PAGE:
In certain cases of dry eye, blepharitis and ocular surface disease we may need to add prescribed medical treatments to our in-practice treatments (IPL, BlephEx and punctual plugs) and at home treatments (heat, lid hygiene, artificial tears and ocular supplements) as part of your personalised treatment plan. As an ocular therapeutics practice we can provide you with a prescription for any required treatment.
Our treatment protocols are derived from the work of Tear Film and Ocular Surface Society (TFOS I and TFOS II) Dry Eye Workshop and Meibomian Gland Workshop, the landmark studies in the treatment of dry eye and blepharitis. We may choose to prescribe topical antibiotics (e.g. Azyter eye drops – azithromycin), oral antibiotics (e.g. Doxycycline or Azithromycin), topical steroids (e.g. FML Eye Drops – fluorometholone), topical anti-allergy eye drops (Opatanol Eye Drops – Olopatadine) as well as many other treatments depending on your diagnosis and severity.
On occasion we may involve your GP in the decision to prescribe medical interventions depending on your history, general health and other medications you currently take. In some cases we may refer you on to a consultant ophthalmologist colleague for consideration for cyclosporin treatment (ReStasis and Ikervis) if we deem it relevant. Ciclosporin is a medication that suppresses the activity of your immune system and is sometimes used in the treatment of dry eye syndrome.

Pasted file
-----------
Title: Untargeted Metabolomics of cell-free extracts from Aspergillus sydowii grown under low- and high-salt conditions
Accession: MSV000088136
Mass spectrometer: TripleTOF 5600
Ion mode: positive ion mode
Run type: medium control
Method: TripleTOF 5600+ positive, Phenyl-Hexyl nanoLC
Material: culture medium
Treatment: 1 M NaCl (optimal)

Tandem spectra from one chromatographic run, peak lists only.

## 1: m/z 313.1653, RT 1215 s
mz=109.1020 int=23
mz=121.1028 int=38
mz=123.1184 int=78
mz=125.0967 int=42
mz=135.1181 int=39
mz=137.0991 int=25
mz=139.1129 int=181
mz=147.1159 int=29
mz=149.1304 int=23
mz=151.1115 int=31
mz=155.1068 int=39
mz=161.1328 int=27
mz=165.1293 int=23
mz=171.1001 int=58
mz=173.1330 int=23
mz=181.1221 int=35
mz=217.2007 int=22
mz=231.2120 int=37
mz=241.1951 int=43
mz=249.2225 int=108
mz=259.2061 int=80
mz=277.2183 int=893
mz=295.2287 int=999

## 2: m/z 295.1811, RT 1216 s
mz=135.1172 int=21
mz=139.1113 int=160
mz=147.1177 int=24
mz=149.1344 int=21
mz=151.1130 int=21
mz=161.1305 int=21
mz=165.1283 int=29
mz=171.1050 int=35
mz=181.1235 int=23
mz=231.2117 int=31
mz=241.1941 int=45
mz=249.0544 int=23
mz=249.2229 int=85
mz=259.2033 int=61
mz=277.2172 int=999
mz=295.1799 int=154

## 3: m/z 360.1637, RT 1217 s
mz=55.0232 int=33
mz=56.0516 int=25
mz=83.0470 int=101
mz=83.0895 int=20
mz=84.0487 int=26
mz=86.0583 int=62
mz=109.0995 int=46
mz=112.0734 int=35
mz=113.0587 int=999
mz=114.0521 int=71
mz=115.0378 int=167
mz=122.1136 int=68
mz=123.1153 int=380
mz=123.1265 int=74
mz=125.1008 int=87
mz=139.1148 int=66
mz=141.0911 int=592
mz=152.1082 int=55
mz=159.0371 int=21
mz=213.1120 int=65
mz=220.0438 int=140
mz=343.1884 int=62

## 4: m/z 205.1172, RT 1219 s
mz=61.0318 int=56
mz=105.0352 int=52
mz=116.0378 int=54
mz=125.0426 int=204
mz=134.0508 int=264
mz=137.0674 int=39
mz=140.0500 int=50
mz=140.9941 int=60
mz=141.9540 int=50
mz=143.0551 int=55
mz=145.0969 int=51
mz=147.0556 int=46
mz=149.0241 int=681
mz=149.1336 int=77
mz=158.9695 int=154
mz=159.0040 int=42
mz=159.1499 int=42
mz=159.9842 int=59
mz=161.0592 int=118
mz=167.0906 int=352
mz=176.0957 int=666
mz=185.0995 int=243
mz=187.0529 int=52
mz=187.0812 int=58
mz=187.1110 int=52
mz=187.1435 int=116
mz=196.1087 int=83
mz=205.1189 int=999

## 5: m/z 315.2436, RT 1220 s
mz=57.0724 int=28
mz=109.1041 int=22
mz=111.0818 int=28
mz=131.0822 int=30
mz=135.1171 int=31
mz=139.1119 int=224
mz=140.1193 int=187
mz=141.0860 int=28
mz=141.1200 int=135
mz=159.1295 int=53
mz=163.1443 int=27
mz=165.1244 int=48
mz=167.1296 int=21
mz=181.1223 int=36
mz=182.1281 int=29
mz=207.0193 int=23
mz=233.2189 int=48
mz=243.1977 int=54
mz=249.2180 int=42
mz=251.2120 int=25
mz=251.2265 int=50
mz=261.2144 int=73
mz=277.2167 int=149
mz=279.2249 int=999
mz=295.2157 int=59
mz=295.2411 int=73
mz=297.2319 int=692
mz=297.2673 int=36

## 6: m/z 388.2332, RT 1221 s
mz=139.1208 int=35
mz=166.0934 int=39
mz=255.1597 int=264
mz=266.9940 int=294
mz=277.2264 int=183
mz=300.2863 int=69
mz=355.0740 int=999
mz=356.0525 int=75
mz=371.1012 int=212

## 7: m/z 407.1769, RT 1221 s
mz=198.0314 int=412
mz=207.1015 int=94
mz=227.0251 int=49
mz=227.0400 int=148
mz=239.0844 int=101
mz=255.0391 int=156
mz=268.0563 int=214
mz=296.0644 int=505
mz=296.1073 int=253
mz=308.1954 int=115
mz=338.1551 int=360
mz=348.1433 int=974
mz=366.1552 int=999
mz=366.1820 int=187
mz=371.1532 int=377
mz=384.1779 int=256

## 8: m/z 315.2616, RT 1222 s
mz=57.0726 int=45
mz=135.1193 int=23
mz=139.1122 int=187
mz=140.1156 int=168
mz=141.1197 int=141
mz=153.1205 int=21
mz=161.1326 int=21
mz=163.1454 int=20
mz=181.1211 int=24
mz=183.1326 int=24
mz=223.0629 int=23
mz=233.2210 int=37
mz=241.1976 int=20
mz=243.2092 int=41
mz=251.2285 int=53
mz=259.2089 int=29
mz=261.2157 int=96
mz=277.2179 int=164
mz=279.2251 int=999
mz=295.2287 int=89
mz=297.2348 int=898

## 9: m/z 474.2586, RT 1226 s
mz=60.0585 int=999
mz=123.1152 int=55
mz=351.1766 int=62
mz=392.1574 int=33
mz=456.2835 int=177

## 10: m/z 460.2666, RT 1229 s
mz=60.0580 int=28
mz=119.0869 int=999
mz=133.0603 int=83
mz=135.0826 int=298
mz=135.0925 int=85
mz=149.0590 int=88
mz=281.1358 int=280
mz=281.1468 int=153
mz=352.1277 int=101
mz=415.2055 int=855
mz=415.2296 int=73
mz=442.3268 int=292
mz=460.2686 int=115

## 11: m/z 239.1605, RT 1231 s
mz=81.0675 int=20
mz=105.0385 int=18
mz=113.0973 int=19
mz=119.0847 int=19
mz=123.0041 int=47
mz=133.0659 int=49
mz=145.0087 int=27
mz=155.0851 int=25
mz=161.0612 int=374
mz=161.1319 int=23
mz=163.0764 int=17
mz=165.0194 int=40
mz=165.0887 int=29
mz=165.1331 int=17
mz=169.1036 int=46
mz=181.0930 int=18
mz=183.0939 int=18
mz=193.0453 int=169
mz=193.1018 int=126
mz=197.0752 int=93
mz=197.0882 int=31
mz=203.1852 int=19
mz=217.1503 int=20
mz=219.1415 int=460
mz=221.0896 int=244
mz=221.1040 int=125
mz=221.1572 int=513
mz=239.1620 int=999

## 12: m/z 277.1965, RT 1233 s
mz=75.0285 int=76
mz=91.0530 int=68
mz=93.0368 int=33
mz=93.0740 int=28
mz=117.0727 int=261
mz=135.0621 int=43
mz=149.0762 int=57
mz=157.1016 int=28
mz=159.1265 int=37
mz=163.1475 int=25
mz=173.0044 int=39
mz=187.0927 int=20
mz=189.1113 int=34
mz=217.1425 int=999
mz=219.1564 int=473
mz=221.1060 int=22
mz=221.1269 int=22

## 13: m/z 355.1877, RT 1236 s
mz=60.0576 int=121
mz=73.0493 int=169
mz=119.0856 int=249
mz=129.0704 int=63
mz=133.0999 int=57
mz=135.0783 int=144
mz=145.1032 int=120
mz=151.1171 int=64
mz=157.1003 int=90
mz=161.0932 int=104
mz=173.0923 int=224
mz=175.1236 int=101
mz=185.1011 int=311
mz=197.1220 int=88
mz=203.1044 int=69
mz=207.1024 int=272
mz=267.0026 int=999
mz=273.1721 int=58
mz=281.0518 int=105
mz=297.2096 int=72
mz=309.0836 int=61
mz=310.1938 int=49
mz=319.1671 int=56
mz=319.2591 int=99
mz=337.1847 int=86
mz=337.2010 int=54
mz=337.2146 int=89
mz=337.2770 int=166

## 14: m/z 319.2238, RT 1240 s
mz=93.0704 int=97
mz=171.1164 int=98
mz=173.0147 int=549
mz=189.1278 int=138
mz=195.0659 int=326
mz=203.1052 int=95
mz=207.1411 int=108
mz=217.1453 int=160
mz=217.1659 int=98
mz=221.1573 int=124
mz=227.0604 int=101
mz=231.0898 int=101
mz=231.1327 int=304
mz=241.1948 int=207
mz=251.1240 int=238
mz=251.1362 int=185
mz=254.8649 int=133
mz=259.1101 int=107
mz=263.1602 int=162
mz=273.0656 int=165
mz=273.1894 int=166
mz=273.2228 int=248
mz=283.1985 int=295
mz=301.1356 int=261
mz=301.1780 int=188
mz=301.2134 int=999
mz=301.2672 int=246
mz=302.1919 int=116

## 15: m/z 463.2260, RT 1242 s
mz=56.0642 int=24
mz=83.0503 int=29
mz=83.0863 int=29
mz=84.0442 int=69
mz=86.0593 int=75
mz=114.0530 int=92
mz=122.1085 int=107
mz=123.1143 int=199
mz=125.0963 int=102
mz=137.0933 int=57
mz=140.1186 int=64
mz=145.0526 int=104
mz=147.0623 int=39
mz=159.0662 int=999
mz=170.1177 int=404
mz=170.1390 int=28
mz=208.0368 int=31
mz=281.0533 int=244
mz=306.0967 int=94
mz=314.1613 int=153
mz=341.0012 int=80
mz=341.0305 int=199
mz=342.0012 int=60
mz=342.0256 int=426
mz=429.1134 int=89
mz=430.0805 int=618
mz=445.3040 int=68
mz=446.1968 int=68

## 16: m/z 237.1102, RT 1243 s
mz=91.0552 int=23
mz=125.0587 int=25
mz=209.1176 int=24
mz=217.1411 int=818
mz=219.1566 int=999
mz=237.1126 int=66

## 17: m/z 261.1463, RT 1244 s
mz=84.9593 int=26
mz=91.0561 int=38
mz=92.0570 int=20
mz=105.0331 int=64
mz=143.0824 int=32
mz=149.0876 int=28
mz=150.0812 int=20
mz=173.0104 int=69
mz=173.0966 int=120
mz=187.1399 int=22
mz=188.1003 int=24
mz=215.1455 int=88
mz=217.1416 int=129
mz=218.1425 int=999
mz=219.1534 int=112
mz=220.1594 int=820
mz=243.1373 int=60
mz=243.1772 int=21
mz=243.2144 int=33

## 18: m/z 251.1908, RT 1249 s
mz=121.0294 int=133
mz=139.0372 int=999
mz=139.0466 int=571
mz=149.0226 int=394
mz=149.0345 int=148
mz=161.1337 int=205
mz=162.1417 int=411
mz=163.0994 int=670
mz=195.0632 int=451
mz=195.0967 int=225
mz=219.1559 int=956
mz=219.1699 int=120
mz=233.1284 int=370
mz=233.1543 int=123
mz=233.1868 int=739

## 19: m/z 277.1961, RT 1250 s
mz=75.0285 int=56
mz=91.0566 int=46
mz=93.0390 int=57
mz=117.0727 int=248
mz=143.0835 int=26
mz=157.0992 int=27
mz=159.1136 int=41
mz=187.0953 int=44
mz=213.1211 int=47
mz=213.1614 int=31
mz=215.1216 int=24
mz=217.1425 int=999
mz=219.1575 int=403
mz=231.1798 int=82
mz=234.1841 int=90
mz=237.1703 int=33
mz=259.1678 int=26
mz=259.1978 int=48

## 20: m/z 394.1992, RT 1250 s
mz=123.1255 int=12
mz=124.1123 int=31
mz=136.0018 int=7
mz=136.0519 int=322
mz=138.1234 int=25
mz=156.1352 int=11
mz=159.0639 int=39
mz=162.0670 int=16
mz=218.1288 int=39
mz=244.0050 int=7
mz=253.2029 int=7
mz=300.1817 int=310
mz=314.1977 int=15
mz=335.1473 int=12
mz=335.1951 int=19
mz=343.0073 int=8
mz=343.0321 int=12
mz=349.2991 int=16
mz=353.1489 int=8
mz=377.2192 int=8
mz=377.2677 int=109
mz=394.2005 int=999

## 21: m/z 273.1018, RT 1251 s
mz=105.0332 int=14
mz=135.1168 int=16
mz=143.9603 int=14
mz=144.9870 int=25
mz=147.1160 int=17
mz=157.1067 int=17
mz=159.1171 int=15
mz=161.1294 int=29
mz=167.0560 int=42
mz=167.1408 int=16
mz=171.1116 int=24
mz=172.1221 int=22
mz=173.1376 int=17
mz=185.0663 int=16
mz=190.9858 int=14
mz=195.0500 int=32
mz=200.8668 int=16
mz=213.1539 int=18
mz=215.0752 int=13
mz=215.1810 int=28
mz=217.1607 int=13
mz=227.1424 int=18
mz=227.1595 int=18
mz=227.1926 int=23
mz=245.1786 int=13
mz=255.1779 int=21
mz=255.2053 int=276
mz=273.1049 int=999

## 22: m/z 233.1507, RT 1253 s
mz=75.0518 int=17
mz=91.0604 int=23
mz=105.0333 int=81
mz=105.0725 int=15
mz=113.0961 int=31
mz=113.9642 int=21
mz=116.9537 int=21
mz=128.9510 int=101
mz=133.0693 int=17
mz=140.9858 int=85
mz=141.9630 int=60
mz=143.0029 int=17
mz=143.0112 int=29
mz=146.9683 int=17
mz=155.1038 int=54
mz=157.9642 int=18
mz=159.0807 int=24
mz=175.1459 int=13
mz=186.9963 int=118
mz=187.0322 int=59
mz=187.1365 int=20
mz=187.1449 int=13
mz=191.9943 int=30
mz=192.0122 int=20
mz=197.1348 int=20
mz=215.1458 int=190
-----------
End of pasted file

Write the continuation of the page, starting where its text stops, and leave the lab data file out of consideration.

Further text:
Other medical treatments
Autologous serum eye drops
In very rare cases, where all other medications have not worked, autologous serum eye drops may be required. Special eye drops are made using components of your own blood. It is only available from the National Blood Service through an ophthalmologist and after funding is approved.
To make autologous serum eye drops, one unit of blood is taken under sterile conditions (as for regular blood donation). The blood cells are then removed and the remaining serum is put into eye drop bottles. Because of quality standards, this process can take several months before the treatment is finally available to use.
If your dry eyes are severe and fail to respond to other forms of treatment, surgery may be an option. Two types of surgery sometimes used to treat dry eye syndrome are described below.
Salivary gland autotransplantation
Salivary gland autotransplantation is an uncommon procedure that is usually only recommended after all other treatment options have been tried. This procedure involves removing some of the glands that produce saliva from your lower lip and placing them under the skin around your eyes. The saliva produced by the glands acts as a substitute for tears.